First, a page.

Their Waima home became a homicide scene with Raymond’s body kept there for days during forensic examinations.
The family finally laid him to rest the day before Christmas — his eldest’s son’s birthday, which should have been a time of celebration.
Raymond was not returned to them whole. His brain was kept for further testing. They had a second, heart-rending burial.
After all their months apart, she wanted to see and touch Raymond once more. But her request for an open casket was denied due to what his killers had done, she said.
“My children and I could find no solace or peace in staring at and talking to a faceless box.”
Mr Neilson’s death caused devastating financial burdens for the family — transtasman flight costs, Covid-19 quarantine costs and loss of income.
There was no money left to fix the arson-damaged house at Waima. Even if it was fit to rent out, she questioned whether any tenant would want to live where there had been a murder.
She and other relatives spoke of ongoing emotional and health issues due to their loss of Mr Neilson.
The defendants' unfounded defamation of Raymond’s character during the trial caused the family “indescribable” hurt, his partner said.
Legal discussions yesterday centred on whether there was any exceptional reason to reduce the minimum period of imprisonment (MPI) for either man, and on the Crown’s submission that Gibson-Park’s term should be lifted to 18 years due to the arson.
In New Zealand a court imposing life imprisonment for murder must order an MPI of at least 17 years in certain circumstances, two of which applied in this case, Justice Cooke said. (The unlawful entry into the victim’s home and a high level of brutality, cruelty, depravity and callousness.)
Justice Cooke said while there were exceptions for both men that warranted consideration, he was not persuaded they were sufficient to reduce either’s sentence.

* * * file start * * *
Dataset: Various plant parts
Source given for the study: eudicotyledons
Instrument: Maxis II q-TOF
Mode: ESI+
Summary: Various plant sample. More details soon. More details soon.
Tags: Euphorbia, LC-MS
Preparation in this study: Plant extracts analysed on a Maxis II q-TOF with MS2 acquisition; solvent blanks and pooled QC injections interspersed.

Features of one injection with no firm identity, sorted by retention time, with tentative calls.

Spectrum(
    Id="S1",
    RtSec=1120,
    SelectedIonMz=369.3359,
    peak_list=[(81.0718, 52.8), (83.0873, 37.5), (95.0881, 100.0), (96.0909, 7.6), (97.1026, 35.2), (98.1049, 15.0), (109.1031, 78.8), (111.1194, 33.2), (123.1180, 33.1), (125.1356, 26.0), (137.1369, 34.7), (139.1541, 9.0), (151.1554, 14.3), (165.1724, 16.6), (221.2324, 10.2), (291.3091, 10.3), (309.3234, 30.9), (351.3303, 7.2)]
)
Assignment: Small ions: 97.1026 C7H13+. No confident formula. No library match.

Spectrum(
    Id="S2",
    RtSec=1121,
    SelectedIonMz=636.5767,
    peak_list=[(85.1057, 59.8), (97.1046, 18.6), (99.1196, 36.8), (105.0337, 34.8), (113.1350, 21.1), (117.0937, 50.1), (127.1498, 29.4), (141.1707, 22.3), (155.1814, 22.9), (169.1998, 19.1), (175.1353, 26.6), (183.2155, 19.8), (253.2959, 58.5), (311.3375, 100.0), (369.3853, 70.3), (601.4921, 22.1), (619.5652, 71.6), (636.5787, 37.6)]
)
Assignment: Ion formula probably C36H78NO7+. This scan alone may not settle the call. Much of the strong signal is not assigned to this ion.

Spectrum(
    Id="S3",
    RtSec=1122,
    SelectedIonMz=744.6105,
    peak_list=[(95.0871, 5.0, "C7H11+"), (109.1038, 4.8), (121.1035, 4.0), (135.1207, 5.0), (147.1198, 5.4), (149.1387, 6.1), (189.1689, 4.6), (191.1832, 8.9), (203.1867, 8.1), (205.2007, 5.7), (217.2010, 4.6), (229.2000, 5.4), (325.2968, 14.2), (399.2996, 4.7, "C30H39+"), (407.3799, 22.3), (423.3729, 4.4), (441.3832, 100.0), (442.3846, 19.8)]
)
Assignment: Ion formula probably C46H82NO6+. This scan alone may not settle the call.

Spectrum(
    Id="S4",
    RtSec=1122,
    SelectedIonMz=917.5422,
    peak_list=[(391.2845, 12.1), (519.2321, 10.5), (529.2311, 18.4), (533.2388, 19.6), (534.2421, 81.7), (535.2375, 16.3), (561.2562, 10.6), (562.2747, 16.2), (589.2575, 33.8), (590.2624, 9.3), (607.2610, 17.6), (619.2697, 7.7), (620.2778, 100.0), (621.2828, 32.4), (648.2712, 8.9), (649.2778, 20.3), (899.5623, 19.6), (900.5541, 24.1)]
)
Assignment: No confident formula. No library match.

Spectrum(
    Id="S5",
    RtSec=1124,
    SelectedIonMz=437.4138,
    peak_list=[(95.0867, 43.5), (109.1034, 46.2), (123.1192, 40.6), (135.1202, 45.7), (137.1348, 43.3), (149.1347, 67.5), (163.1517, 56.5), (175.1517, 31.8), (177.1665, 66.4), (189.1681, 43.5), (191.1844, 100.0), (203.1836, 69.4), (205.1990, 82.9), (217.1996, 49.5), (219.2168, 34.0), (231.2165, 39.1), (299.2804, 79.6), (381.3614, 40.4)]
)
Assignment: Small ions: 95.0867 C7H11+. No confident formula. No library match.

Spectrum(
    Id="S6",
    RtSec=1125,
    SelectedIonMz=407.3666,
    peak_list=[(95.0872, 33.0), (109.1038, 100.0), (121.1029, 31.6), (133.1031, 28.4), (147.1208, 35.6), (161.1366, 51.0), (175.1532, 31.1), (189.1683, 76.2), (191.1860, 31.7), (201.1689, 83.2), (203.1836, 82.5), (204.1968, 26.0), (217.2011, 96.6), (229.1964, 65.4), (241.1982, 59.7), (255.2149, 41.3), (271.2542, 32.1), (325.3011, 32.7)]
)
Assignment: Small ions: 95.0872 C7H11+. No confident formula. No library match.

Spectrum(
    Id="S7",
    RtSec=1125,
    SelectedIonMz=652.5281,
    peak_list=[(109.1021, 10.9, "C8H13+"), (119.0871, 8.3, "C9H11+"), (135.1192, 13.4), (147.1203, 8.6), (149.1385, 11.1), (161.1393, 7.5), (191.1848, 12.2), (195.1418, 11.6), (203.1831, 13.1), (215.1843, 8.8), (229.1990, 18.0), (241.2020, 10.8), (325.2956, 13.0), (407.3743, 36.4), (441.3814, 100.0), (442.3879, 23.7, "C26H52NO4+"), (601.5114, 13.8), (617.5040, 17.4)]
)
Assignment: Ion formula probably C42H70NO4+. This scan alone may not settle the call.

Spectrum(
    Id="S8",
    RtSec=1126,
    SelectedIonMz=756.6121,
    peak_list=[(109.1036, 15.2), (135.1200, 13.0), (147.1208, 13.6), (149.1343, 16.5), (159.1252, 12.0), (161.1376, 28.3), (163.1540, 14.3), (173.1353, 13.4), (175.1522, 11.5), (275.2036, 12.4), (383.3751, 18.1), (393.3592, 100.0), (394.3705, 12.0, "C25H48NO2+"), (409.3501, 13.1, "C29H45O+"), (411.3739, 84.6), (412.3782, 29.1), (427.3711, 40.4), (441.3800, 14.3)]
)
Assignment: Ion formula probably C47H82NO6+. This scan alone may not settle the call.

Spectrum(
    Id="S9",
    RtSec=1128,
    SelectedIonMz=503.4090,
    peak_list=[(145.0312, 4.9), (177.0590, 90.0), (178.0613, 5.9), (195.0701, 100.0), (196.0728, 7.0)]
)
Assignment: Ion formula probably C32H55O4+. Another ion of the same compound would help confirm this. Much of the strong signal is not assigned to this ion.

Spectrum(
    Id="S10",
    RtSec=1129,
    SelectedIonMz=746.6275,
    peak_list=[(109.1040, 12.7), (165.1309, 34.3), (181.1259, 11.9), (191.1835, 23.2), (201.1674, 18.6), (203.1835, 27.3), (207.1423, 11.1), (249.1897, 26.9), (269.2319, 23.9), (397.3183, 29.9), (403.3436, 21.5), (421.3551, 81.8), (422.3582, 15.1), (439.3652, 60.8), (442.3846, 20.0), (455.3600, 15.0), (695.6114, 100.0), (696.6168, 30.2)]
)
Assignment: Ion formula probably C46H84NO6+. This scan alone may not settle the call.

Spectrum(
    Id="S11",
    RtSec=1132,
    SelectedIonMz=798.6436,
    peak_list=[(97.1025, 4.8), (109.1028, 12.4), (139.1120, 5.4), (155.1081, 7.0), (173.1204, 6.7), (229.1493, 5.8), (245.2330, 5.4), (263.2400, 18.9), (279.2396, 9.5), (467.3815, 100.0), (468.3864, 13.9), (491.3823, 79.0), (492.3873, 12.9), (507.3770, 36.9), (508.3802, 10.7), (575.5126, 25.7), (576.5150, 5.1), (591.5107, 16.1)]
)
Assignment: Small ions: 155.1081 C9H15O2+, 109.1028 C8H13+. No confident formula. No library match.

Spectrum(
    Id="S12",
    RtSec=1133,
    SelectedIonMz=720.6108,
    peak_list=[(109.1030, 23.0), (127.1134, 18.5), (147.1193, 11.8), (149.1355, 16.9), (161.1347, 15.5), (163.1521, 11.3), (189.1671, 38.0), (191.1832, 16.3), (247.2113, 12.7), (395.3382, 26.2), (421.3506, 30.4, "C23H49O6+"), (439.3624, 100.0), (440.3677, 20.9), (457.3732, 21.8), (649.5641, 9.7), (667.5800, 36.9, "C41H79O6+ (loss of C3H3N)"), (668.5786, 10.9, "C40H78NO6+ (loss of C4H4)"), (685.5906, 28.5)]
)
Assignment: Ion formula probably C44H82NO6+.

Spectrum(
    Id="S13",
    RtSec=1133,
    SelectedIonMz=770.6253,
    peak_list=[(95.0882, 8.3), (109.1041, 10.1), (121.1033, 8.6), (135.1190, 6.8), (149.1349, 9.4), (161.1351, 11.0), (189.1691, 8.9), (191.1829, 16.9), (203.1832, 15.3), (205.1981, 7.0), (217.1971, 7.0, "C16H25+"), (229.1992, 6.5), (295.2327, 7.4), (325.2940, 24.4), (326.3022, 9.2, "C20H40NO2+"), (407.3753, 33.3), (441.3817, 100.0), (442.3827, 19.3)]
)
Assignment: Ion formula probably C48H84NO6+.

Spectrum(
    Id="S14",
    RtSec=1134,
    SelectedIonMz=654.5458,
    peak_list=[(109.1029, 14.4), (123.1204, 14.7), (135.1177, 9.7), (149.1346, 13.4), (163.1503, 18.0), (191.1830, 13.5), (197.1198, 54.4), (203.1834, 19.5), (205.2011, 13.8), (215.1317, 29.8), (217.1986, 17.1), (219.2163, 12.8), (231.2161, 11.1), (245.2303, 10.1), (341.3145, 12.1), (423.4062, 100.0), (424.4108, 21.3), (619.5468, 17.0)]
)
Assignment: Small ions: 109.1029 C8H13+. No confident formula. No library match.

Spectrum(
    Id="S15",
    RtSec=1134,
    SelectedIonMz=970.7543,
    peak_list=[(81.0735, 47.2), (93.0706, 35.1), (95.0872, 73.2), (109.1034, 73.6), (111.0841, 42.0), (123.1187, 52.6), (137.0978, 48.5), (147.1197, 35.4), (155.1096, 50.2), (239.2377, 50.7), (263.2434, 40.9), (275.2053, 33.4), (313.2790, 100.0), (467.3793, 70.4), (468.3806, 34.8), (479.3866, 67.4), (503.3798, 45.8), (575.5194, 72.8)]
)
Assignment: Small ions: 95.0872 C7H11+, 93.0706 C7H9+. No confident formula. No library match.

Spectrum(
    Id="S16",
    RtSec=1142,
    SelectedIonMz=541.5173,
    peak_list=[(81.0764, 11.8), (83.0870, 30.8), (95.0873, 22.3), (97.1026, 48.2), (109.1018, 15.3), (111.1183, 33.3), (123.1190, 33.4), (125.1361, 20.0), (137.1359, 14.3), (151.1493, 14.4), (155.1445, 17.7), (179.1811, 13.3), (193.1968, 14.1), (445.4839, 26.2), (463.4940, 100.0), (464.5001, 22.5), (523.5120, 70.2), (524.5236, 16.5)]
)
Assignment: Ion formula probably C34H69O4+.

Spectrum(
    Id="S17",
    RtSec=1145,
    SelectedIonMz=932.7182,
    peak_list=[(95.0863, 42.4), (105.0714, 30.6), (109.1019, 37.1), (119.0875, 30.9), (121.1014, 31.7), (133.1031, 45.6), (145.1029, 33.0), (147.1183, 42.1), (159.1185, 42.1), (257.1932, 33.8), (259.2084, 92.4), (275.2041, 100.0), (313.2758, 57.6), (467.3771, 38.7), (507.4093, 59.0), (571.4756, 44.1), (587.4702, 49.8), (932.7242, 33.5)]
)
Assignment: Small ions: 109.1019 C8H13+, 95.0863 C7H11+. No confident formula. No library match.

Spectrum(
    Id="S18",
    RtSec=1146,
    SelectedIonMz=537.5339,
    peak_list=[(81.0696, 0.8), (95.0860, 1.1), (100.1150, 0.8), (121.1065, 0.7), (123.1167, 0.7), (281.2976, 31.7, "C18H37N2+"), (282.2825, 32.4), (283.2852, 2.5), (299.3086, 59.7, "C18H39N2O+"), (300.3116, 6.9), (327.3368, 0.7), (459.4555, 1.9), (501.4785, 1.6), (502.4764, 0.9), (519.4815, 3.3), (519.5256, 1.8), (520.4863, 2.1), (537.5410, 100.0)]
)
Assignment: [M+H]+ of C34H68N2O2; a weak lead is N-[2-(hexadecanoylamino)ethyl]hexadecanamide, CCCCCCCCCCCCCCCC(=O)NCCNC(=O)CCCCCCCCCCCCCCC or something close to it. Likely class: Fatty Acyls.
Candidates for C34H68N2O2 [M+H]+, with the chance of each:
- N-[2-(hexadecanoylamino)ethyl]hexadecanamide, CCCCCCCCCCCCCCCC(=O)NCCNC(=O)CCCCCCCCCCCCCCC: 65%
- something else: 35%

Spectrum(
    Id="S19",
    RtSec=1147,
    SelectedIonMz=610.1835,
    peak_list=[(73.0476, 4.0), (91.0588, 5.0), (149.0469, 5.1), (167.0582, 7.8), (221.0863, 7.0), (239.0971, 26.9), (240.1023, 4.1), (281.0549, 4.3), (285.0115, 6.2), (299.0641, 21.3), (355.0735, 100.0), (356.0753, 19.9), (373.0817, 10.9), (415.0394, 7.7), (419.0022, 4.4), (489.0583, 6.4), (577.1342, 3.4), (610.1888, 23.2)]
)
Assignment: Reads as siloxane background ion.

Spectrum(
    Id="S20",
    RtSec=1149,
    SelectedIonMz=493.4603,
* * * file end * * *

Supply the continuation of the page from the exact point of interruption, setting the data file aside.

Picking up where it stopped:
The men’s general good character ahead of the murder and their remorse could only take them so far.
The fact they took two teenaged boys with them to Mr Neilson’s house did not reflect well on either of them, the judge said.
The offending was “very difficult” to understand, Justice Cooke said.
These were not offenders who could claim broken backgrounds or deeply troubled lives, as the court often saw in such situations.
They were both drunk but that was no explanation either.
Counsel for Patuwai argued he could get a reduction due to aspects in his cultural report; his cooperation with police; and because he did not use the baseball bat on Mr Neilson.
Justice Cooke said he accepted Patuwai’s sentence could have been lower were it not for the required MPI but it would not have been much less. He was satisfied the 17-year term was not manifestly unjust.
In seeking the uplift for Gibson-Park, prosecutor Steve Manning said the arson was relatively low level in some respects but markedly increased the callousness of the murder. He pointed to the intention behind it, the further indignation it caused Mr Neilson, and the impact of it on his family’s ability to grieve.
Justice Cooke said it was a very difficult issue but he was satisfied the 17-year term for Gibson-Park sufficiently addressed the principles and purposes of the Sentencing Act. The sentence for the arson should be separate and concurrent.